In 2013, APL said its headhaul utilization stayed above 90 percent. Its average revenue per FEU dropped 8 percent, while operational efficiencies and lower bunker prices helped reduce cost of sales per FEU by 8 percent.
Glenn said the company's liner cost of sales dropped by about $245 per FEU from the beginning of 2012 and end of 2013.
Glenn said he saw the gap narrowing between supply and demand in container shipping in 2014. He said APL estimates that in 2013, capacity increased close to 6 percent, while the market grew 3.5-percent globally. In 2014, he said the company expects capacity growth will moderate to about 5.5 percent on an annualized basis with deferrals of orders and accelerated rates of scrapping, and about 4 percent of the fleet will idle globally. He expects demand for container shipping will accelerate to about 4.5 percent globally.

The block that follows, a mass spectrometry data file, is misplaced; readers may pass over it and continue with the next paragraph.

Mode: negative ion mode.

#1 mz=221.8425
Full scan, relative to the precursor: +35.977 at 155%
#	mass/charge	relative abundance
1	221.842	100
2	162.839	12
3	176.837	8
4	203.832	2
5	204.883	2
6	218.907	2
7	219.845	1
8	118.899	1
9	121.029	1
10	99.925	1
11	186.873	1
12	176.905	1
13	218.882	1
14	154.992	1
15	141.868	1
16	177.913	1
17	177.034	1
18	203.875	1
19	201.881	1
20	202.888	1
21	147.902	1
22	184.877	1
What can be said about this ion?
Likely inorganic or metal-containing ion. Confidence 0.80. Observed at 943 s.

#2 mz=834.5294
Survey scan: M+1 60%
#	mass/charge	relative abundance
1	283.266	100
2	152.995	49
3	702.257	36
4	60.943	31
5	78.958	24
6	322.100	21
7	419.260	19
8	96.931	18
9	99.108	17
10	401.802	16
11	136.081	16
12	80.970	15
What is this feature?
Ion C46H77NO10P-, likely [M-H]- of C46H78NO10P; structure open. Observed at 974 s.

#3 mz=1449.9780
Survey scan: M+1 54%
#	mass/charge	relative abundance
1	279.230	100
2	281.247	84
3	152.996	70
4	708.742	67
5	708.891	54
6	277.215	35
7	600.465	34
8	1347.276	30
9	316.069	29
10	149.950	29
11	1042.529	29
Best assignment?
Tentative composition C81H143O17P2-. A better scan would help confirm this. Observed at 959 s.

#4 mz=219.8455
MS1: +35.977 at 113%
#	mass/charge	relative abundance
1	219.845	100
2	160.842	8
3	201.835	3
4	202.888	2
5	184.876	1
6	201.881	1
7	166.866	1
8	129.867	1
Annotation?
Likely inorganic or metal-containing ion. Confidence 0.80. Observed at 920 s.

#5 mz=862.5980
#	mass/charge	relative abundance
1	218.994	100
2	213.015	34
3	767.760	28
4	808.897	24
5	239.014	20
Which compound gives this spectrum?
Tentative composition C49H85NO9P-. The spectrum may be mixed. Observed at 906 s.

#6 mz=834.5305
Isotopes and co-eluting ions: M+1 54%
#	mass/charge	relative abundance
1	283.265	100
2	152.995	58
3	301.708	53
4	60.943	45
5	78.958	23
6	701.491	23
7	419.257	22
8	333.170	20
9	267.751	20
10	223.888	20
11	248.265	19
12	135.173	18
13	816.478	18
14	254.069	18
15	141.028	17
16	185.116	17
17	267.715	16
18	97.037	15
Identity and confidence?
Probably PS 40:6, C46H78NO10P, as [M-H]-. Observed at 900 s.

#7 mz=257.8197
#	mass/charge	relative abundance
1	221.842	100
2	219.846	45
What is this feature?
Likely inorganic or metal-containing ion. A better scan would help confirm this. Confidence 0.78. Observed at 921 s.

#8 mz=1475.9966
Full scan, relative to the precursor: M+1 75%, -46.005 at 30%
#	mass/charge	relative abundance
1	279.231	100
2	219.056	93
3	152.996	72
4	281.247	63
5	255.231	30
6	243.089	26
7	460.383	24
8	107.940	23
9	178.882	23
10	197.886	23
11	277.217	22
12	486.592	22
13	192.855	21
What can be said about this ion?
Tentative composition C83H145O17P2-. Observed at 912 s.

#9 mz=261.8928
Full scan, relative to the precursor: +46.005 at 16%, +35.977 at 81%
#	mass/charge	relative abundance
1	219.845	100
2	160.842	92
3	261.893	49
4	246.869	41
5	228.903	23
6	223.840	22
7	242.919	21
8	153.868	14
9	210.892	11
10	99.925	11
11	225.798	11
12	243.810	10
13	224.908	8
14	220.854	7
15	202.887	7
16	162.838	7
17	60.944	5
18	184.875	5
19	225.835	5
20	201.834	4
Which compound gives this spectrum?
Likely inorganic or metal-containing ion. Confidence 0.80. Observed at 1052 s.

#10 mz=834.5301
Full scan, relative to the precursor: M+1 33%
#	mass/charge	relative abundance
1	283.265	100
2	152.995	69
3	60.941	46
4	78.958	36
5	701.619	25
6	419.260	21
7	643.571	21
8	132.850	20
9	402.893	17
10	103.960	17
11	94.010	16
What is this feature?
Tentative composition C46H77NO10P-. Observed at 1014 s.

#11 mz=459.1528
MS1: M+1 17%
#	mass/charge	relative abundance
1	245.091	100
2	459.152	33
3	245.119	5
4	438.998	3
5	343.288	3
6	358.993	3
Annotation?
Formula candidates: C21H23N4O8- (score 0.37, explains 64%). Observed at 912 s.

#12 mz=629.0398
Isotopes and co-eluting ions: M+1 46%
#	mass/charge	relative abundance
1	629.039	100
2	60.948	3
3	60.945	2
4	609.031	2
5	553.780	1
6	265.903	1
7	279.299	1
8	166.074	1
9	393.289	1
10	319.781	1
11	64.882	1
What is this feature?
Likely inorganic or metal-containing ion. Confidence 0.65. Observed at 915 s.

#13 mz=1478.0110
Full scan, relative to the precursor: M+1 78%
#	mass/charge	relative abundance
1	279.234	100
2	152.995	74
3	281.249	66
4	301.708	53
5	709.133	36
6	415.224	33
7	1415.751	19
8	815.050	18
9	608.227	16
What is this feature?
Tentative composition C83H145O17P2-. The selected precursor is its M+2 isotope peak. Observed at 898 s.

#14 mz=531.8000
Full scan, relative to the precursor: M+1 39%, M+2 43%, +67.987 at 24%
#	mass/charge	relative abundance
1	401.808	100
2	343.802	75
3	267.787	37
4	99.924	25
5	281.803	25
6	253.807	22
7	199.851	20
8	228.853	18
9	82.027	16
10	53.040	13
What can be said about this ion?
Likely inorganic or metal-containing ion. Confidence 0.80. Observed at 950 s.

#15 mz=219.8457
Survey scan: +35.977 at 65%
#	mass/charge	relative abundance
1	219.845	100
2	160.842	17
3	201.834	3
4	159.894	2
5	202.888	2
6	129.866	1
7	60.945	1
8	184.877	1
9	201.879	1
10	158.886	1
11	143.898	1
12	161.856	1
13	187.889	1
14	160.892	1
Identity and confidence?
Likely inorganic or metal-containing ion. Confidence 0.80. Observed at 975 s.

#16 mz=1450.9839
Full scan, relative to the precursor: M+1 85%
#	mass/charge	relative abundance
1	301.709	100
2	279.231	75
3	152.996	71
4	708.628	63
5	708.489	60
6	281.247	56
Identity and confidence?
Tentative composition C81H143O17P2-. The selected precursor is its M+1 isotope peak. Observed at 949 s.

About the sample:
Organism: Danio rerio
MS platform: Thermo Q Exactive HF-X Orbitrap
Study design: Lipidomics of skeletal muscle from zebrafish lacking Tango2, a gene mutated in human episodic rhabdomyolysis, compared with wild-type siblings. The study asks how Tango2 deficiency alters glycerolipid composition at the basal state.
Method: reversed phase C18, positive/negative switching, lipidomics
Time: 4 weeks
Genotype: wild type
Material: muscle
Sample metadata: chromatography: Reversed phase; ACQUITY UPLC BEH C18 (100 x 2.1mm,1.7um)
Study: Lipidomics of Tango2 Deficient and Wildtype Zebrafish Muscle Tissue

He said volumes in the early part of 2014 have been higher in the transpacific, intra-Asia and Asia-Europe trade lanes and some increase in freight rates.
By the end of 2013, APL had taken delivery of 24 out of 34 new vessels. APL said it expects to reap even greater operational efficiencies with the arrival of the remaining 10 fuel-efficient vessels in 2014, which will replace 20 smaller vessels on expiring charters.
During a telephone call on Thursday, Glenn said NOL expected to get increases in freight rates when annual contracts are negotiated this year.
He said negotiations on contacts between Asia and North America, which typically run from May 1 to April 30 are just beginning, while contract talks on Asia to Europe cargo are further along. Glenn said about 70 percent of transpacific cargo moves under contract, compared to 30 percent on the Asia-Europe lane.
Glenn noted that the Transpacific Stabilization Agreement had recommended a voluntary increase of $300 per FEU on March 15 and that APL intends to pursue an increase along those lines. He said APL does not believe carriers are profitable in the transpacific.